Spot abnormal values (Tutorial)#


This is the Spot abnormal values tutorial. The Spot abnormal values documentation is available here.


To get the most out of this tutorial, take the previous tutorial, Predict Missing Values first.

Compute the abnormality score#

If you have not done it already, make a copy of the tutorial sheet.

Open the tab called “Case #2: Spot abnormal values”.

This sheet contains physiological data about abalones (a type of marine snail). Like in task #1, each row represents an animal while each column represents a physiological aspect of the animals.

Scientists can tell the age of an abalone from the number of rings in its shell like you can tell the age of a tree by the number of rings in its trunk. This dataset contains records for around 4’000 abalones. In this task, the goal is to look for abnormalities in the number of rings in abalones.

  1. Select the Case #2: Spot abnormal values tab

  2. If Simple ML is not already open, open it Extension > Simple ML > Start

  3. Under What do you want to do? click on Spot abnormal values.

  4. Select the column you want to analyze. In this case, it’s the Rings column.

  5. Click Spot abnormal values.

After a few seconds, two new columns are created on the right side of your data: Pred:Abnormality:Rings and Pred:Mostlikely:Rings.

  • Pred:Abnormality:Rings are the “abnormality scores” ranging from 0 (most normal) to 1 (most abnormal). They tell how similar to other values each row is.

  • Pred:MostLikely are the most likely predicted values for the selected column. In some cases, this will be the same as the existing value, in other cases, the predicted value will be different than the existing value.

Screenshot of the new columns for predicting data abnormalities

Look for the most abnormal rows#

It is sometimes interesting to look at the most “abnormal” values by sorting the rows according to the Pred:Abnormality column. Abnormal values are sometimes indicative of an error in the data or a normal aspect of the dataset.


While counterintuitive, in many situations it is normal to have abnormal values, and it is abnormal for all the rows to behave the same. This means that a value with a high abnormality score does not necessarily mean that the value has errors or was misreported.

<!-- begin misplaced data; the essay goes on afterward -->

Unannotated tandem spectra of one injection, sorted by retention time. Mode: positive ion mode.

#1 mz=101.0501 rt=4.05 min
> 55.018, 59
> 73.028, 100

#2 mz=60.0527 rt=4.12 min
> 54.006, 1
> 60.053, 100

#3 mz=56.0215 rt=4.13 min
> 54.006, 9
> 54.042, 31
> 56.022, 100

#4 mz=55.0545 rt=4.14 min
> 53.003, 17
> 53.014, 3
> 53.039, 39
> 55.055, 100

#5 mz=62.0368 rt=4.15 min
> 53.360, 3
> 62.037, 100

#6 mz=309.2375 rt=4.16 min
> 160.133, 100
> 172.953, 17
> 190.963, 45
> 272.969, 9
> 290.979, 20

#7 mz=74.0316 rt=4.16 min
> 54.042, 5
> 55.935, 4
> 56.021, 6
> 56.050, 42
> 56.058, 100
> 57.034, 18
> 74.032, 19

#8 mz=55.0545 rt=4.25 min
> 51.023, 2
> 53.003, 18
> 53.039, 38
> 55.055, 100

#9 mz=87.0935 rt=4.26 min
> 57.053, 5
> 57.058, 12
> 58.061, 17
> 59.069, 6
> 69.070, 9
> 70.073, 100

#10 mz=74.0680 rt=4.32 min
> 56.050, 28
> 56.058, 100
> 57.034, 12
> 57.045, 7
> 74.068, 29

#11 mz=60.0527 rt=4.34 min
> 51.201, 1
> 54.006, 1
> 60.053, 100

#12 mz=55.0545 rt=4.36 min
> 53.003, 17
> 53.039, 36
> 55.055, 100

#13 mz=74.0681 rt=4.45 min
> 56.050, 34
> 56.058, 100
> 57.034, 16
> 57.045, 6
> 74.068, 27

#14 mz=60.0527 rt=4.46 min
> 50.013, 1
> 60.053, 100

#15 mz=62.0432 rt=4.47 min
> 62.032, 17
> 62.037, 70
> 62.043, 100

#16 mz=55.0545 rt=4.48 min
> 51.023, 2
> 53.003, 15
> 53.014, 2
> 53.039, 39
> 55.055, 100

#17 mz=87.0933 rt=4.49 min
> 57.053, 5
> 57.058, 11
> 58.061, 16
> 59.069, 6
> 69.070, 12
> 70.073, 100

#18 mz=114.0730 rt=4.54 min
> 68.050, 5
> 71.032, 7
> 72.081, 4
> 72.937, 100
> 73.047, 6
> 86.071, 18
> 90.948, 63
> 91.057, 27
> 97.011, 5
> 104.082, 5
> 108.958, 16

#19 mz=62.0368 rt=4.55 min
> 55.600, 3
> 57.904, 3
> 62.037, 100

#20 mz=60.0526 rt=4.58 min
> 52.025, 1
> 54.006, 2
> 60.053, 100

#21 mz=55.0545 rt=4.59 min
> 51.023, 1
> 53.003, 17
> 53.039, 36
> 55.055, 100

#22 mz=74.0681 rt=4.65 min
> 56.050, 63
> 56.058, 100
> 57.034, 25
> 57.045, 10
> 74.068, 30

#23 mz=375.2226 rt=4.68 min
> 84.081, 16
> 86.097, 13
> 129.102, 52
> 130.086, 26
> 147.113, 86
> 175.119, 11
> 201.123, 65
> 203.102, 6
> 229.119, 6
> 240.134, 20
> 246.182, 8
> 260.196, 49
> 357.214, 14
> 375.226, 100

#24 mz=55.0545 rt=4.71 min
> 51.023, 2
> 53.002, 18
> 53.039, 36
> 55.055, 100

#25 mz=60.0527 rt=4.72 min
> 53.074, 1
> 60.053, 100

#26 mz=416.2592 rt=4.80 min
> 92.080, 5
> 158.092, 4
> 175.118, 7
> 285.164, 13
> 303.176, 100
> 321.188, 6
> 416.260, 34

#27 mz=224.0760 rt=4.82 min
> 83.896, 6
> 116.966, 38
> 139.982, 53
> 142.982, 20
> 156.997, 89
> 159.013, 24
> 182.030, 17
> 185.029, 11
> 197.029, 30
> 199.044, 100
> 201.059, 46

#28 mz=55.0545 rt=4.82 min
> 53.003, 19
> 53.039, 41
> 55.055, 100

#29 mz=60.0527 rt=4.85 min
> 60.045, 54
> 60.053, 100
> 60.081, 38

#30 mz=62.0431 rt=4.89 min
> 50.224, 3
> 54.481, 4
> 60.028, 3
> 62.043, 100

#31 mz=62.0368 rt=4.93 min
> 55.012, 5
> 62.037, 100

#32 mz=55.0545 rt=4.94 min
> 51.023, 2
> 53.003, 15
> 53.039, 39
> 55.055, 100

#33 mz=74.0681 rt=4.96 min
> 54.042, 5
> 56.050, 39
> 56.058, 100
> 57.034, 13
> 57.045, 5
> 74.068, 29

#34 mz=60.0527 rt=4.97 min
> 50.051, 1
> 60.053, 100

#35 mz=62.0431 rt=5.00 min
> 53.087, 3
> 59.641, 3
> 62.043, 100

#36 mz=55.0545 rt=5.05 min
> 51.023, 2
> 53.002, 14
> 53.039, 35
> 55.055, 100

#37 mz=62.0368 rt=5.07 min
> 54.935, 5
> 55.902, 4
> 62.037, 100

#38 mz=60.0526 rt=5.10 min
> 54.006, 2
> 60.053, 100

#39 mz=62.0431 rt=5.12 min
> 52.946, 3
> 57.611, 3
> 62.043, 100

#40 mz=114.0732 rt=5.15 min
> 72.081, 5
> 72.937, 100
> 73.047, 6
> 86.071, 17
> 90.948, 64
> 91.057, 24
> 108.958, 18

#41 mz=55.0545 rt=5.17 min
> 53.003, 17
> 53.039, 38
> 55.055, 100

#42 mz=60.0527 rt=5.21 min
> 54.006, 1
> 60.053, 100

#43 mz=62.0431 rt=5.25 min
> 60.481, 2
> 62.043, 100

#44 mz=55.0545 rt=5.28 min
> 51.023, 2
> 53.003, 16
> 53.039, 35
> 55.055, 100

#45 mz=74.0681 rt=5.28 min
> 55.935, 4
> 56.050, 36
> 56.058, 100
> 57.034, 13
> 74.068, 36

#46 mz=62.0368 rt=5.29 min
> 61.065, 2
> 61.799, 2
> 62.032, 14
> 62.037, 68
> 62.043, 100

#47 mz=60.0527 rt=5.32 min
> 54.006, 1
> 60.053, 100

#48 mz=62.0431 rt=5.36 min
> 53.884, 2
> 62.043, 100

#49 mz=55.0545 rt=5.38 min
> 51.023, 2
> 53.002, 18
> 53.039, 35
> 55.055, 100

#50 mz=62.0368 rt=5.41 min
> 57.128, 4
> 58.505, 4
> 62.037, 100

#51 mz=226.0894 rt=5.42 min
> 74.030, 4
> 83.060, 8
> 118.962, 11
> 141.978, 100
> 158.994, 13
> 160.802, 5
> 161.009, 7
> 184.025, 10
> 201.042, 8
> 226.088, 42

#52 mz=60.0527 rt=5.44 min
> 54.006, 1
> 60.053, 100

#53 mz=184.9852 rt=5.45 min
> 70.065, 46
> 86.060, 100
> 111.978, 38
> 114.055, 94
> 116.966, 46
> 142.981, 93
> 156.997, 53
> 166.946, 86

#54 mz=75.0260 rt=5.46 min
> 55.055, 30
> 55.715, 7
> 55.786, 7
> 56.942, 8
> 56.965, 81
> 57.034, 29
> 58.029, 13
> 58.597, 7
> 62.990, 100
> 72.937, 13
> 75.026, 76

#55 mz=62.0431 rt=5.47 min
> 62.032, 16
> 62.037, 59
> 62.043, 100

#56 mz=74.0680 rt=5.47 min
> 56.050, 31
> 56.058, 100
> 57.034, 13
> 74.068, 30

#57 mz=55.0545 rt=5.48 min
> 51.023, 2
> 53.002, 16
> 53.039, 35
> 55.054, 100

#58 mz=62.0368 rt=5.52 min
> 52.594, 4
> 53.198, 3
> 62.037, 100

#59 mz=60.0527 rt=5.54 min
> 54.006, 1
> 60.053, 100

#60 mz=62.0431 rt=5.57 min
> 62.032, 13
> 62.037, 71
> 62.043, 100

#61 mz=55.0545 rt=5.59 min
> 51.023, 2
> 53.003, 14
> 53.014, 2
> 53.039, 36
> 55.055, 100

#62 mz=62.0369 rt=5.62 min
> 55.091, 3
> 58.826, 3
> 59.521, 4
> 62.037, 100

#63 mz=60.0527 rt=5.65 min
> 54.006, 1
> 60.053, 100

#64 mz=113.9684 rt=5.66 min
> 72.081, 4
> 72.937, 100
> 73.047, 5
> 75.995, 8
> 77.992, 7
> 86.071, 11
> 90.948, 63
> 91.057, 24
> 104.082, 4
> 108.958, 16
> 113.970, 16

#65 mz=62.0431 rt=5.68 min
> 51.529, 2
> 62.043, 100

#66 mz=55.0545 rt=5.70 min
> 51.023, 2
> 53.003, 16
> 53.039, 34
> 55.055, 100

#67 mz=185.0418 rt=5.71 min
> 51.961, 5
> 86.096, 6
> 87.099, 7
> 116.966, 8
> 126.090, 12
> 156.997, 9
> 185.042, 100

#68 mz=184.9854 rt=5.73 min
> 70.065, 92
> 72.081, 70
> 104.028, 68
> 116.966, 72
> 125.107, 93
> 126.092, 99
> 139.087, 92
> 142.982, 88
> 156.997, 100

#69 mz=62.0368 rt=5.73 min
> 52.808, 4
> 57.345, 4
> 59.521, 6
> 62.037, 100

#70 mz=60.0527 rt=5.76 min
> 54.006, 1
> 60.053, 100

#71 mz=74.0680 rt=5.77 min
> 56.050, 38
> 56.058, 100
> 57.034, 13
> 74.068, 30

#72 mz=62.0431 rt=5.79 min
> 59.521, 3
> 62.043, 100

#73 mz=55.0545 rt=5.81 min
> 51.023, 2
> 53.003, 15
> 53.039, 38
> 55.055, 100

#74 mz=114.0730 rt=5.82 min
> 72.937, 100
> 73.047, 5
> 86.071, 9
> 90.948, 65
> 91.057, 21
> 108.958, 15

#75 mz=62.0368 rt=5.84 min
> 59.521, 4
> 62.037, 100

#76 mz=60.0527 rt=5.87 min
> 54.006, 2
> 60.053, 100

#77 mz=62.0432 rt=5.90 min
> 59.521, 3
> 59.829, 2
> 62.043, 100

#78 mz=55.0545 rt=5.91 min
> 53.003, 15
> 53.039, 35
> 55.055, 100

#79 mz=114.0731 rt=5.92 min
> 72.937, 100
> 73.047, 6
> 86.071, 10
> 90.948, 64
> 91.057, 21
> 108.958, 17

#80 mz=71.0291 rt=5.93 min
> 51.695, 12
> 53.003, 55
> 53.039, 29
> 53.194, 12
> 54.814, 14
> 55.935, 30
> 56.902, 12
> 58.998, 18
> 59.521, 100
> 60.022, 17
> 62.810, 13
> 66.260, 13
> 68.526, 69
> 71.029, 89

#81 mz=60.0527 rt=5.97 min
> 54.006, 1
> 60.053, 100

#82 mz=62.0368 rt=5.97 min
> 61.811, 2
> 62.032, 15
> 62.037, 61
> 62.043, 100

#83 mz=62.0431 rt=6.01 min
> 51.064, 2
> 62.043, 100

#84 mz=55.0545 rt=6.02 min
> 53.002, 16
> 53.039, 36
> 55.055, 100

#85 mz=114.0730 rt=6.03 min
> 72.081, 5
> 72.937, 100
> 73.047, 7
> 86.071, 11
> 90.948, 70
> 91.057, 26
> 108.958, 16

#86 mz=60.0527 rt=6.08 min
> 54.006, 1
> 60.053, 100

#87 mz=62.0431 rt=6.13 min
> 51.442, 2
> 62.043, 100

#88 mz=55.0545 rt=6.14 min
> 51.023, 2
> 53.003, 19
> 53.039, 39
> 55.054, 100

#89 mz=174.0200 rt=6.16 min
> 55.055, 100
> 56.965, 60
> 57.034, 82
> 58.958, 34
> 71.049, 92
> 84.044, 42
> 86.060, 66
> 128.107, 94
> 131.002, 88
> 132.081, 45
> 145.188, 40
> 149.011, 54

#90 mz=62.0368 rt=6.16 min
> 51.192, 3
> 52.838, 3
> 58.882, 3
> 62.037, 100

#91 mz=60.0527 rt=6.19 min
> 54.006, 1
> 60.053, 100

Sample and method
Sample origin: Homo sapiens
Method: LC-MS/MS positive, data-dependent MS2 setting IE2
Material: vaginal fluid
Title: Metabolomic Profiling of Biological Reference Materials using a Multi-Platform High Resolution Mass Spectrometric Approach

1. Select the column header for the Pred:Abnormality:Rings column by clicking on the “Pred:Abnormality:Rings” text.

  2. In the Data menu, click Sort Sheet > Sort Sheet By Column J (Z to A). Make sure to choose Z to A otherwise the rows with values greater than 0 in that column will be at the bottom of the sheet.

Once the sheet is sorted with the highest abnormality values at the top, look at the first row/animal: The first abalone has 29 rings, which is a lot. But the model thinks that this abalone should only have 12 or 13 rings. In other words, this abalone is very old, but it looks much younger.

Screenshot of the spreadsheet sorted by predicted abnormality values

Look at other columns#

Continue to explore abnormal values for other columns (and change some values manually if you like).

For the ML experts

Under the hood, ten different models are trained using a 10-fold cross-validation protocol. Each value in the target column is then compared to the prediction of the corresponding model in the cross-validation. If the existing value and the predicted value do not match, the row is considered abnormal. For details, check the task documentation.

You can also remove some of the features from Source Columns or change the learning algorithm: By default Simple ML uses a Gradient Boosted Trees learning algorithm.